Interview with New Model Army: Justin Sullivan on the Tattoo Art of Joolz Denby: By Allan MacInnis

Watching the New Model Army in Seattle this spring, I noticed something I hadn’t seen before: lead singer/ guitarist Justin Sullivan has tattoos – a few of them. Sullivan’s partner Joolz Denby – punk poet, novelist, the cover artist behind the New Model Army’s LPs and the primary force behind the band’s iconography – has a long history with tattoos. Sullivan normally shies away from talking about his relationship with Joolz in interviews – he’s a wisely private man when it comes to the press – but he was more than willing to share some information on the topic of tattoos.

Joolz’s website includes both fiction and poetry from the author and a “tattoo design boutique” showcasing her work: http://www.joolz-denby.co.uk/. The majority of my interview with Justin appeared in Razorcake #46.

Allan: Let me ask about tattoos, as something you and Joolz have got in common…
Justin: Well… I have tattoos, which I really love, but I’m not heavily tattooed. Which Joolz is. She’s also a tattooist these days. I think there are two or three reasons for that. She told me once that when she was a little girl, she read an adventure book which she’s never been able to find again, about a little girl that was shipwrecked in the South Seas, and was taken to an island and tattooed by the natives and given the status of a true island tribal native, in a very romantic, Kiplingesque sort of way. Secondly, she grew up in Portsmouth, which is a naval town, so the front of Portsmouth was filled with tattoo parlors, where all the sailors would get tattooed. These two things fuelled her imagination as a young girl, and she became fascinated with it at a very early age; but also I think, as an artist, she was interested in the possibilities. She had about the first or second Celtic armband ever done. In about 1979, she met a Welsh tattooist called Mickey Sharpz, who has since retired, but was a very influential tattooist in the rebirth of tattooing which has happened in the last twenty-five years. She had his first Celtic tattoo, and so on. She’s a bit of a trailblazer in that whole world.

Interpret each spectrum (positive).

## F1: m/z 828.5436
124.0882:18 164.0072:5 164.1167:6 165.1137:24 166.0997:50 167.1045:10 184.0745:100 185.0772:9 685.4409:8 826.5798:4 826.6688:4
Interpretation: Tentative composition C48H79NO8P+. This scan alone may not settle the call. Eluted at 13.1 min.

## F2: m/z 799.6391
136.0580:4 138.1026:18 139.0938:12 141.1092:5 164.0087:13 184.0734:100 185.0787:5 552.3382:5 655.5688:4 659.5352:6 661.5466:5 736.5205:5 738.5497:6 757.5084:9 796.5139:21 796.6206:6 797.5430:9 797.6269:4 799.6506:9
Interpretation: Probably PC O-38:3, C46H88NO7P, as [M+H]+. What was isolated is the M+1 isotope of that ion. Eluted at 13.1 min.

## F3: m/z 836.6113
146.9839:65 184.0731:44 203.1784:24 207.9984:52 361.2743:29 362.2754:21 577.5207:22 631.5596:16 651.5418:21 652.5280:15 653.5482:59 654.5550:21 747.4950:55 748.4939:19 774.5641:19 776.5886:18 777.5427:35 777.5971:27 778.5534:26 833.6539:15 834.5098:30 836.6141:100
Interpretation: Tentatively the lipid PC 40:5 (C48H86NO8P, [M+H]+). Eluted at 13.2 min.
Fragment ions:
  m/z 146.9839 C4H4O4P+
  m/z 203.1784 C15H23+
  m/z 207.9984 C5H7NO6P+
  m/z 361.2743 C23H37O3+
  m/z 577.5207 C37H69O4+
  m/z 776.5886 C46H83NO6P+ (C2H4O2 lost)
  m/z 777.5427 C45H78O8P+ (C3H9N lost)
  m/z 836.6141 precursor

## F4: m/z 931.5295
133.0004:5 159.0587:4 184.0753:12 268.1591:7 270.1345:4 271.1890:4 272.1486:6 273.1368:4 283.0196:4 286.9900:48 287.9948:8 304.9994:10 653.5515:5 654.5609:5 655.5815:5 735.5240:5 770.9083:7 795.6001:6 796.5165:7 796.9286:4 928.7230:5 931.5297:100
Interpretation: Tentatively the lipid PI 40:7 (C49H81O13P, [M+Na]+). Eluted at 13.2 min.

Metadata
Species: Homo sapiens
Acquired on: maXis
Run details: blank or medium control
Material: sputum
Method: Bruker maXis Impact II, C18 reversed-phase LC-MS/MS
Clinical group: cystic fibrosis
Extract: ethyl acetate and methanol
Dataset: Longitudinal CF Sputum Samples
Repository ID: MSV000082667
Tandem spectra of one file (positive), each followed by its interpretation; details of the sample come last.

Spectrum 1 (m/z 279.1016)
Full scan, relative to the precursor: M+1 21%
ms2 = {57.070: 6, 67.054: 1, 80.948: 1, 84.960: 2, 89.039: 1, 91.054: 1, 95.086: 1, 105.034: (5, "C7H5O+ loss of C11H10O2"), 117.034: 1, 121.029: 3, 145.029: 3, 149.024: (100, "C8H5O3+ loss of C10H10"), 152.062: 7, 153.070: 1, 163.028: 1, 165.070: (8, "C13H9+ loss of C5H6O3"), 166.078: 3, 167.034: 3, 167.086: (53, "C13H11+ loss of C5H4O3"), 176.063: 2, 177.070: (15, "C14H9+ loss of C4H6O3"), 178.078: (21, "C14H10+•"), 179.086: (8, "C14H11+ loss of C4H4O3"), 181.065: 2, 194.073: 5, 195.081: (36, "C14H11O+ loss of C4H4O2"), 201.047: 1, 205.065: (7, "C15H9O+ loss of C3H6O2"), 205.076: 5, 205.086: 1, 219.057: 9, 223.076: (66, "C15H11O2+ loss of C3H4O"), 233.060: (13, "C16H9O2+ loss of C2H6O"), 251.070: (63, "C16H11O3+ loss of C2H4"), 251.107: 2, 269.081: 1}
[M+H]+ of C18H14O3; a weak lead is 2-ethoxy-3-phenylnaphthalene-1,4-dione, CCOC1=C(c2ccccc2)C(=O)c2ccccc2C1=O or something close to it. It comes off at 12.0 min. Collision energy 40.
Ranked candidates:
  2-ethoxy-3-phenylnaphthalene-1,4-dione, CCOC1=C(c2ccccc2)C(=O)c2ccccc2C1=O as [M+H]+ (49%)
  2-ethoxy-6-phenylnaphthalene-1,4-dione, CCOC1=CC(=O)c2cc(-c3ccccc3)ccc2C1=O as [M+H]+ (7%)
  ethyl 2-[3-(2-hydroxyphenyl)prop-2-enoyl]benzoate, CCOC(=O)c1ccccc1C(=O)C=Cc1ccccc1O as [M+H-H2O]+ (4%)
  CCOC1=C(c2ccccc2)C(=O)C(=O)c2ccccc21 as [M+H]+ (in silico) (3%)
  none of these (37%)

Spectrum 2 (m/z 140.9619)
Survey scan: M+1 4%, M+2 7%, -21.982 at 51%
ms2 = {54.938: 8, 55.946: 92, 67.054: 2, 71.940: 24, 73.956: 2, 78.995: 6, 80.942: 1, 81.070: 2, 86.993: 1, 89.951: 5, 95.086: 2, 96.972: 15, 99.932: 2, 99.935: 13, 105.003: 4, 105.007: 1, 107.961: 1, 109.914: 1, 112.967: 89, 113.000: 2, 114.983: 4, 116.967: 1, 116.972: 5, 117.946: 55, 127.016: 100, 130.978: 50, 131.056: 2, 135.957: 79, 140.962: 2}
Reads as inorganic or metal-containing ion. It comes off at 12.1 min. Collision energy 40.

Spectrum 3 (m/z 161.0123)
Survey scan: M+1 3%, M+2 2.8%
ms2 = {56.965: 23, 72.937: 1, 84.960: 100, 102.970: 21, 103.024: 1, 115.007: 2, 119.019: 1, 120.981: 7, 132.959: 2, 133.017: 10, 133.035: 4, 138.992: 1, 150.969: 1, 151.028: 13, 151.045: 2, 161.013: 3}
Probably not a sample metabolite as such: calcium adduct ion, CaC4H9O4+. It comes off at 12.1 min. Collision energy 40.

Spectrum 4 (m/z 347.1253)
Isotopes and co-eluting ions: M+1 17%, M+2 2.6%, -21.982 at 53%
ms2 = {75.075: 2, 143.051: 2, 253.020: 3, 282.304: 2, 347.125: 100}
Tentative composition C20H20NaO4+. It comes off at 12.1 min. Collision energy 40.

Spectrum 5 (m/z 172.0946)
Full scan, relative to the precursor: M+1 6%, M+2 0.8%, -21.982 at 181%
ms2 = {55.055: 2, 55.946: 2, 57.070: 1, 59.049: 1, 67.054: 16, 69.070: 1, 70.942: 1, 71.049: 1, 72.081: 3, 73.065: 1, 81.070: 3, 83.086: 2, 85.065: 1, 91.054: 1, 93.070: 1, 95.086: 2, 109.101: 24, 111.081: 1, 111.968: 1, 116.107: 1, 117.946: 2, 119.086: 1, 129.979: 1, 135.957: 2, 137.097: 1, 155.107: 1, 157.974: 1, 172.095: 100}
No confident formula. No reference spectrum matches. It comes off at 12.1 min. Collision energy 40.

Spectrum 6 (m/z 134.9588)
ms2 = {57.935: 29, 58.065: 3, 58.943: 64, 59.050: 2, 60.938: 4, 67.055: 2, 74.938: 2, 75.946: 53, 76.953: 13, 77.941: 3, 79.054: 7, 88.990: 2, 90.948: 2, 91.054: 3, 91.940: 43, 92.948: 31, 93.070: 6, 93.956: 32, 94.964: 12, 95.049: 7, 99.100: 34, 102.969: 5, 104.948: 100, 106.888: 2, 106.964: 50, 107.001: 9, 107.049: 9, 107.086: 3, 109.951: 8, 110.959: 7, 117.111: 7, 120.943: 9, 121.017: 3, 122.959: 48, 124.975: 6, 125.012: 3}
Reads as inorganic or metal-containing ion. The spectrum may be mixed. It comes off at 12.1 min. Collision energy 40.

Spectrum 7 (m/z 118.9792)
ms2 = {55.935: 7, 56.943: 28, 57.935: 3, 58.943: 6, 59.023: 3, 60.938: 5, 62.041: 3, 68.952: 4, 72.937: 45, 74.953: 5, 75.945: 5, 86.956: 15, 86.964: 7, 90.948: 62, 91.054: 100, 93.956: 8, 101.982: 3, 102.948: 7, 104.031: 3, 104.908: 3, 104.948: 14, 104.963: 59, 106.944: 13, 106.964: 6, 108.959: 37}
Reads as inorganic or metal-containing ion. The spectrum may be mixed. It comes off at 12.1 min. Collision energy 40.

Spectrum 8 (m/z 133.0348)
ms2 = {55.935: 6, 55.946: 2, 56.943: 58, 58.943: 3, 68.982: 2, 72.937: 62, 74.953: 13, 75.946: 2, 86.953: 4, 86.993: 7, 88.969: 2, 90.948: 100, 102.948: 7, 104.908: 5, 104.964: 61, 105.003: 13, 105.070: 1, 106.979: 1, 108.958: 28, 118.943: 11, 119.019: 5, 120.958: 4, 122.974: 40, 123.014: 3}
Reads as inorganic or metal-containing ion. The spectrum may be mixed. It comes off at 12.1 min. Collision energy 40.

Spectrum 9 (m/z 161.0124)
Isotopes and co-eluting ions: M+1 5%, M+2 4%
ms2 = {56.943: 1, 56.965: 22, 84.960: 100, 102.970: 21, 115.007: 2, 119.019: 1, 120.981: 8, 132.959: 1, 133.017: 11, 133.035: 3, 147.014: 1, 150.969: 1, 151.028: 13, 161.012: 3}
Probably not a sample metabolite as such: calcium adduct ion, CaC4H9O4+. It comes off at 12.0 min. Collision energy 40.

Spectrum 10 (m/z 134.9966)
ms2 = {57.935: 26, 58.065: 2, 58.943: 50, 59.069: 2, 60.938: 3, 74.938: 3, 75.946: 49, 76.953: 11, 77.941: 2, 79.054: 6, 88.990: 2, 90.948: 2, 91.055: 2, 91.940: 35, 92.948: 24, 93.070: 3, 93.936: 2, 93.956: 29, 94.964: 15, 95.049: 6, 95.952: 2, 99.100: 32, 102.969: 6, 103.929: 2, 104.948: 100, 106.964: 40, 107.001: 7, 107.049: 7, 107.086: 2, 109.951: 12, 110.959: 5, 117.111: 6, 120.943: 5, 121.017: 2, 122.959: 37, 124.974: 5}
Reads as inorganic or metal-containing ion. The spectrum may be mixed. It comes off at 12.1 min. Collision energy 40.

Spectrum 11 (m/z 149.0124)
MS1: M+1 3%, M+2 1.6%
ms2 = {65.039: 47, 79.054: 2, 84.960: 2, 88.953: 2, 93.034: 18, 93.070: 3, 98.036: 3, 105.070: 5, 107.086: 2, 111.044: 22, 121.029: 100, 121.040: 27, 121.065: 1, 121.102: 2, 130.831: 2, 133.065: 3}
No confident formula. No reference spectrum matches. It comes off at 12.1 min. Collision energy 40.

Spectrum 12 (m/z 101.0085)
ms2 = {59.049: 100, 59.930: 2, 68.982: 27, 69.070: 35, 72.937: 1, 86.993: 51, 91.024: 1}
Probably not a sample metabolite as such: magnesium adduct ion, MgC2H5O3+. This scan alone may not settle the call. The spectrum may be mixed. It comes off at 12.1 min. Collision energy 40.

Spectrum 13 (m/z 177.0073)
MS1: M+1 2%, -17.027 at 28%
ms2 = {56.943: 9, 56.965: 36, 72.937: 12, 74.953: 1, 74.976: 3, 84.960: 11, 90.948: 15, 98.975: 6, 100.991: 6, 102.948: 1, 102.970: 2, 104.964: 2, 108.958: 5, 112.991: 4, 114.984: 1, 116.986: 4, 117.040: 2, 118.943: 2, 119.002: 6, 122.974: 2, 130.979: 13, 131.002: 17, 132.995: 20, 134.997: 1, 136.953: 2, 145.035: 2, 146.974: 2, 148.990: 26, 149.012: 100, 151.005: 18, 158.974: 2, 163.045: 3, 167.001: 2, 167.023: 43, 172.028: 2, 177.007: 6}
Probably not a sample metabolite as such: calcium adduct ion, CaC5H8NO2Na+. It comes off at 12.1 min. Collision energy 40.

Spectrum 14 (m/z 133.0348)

Allan: I remember seeing her on TV here in the 1980s, on a cable access TV show called Soundproof. She read some of her poems and showed a black rose on her ankle – there was a famous Vancouver tattoo artist called the Dutchman who she wanted a tattoo by, though she tells me now she never got one…   
Justin: I don’t think she had any in Vancouver. I can’t remember. She certainly had a very famous Samoan do a tribal piece on her when she was in New Zealand.
Allan: Oh, really?
Justin: She has a lot of tattoos collected from different artists.
Allan: Has she done any of your tattoos?
Justin: Yeah, she has – she’s done a fish on my foot, a hand tattoo on my foot, which, I have to tell you, was immensely painful, but I actually really love it. Rather like I love all Joolz’ artwork, which – not unlike our music – is very organic. It’s never quite graphically perfect, you know what I mean? She doesn’t have that thing as an artist about graphics; she’s quite into a sort of “tribalistic iconography” style of art. And the other thing is, she’s always – rather like the band – looking to do something new. When she started to do Celtic artwork in the middle of the ‘80s, it was all quite new, y’know what I mean?. There had been this big Celtic revival at the end of the 19th nineteenth century in Victoriana, but since then it had been not very fashionable. It had a lot to do with her that it became very fashionable in the mid-1980’s – the Thunder and Consolation cover and so on. When that wave broke, and it became really big in the ‘90s, she suddenly moved on to doing very different things. As a tattooist, as an artist, you know… when something she’s done becomes kind of mainstream, she’s already moved on to something else. “Done that, move on.”
Allan: I wonder about the Red Sky Coven albums that you and Joolz have done together. I’ve never seen any here.
Justin: They’re not released. We just kind of sell them at the shows, though we haven’t done a show as Red Sky Coven for about five years now. And we do them on the internet. It’s a kind of cult within a cult. But it’s based on the fact that myself and Joolz and Rev and Brett have been best friends for twenty-five years.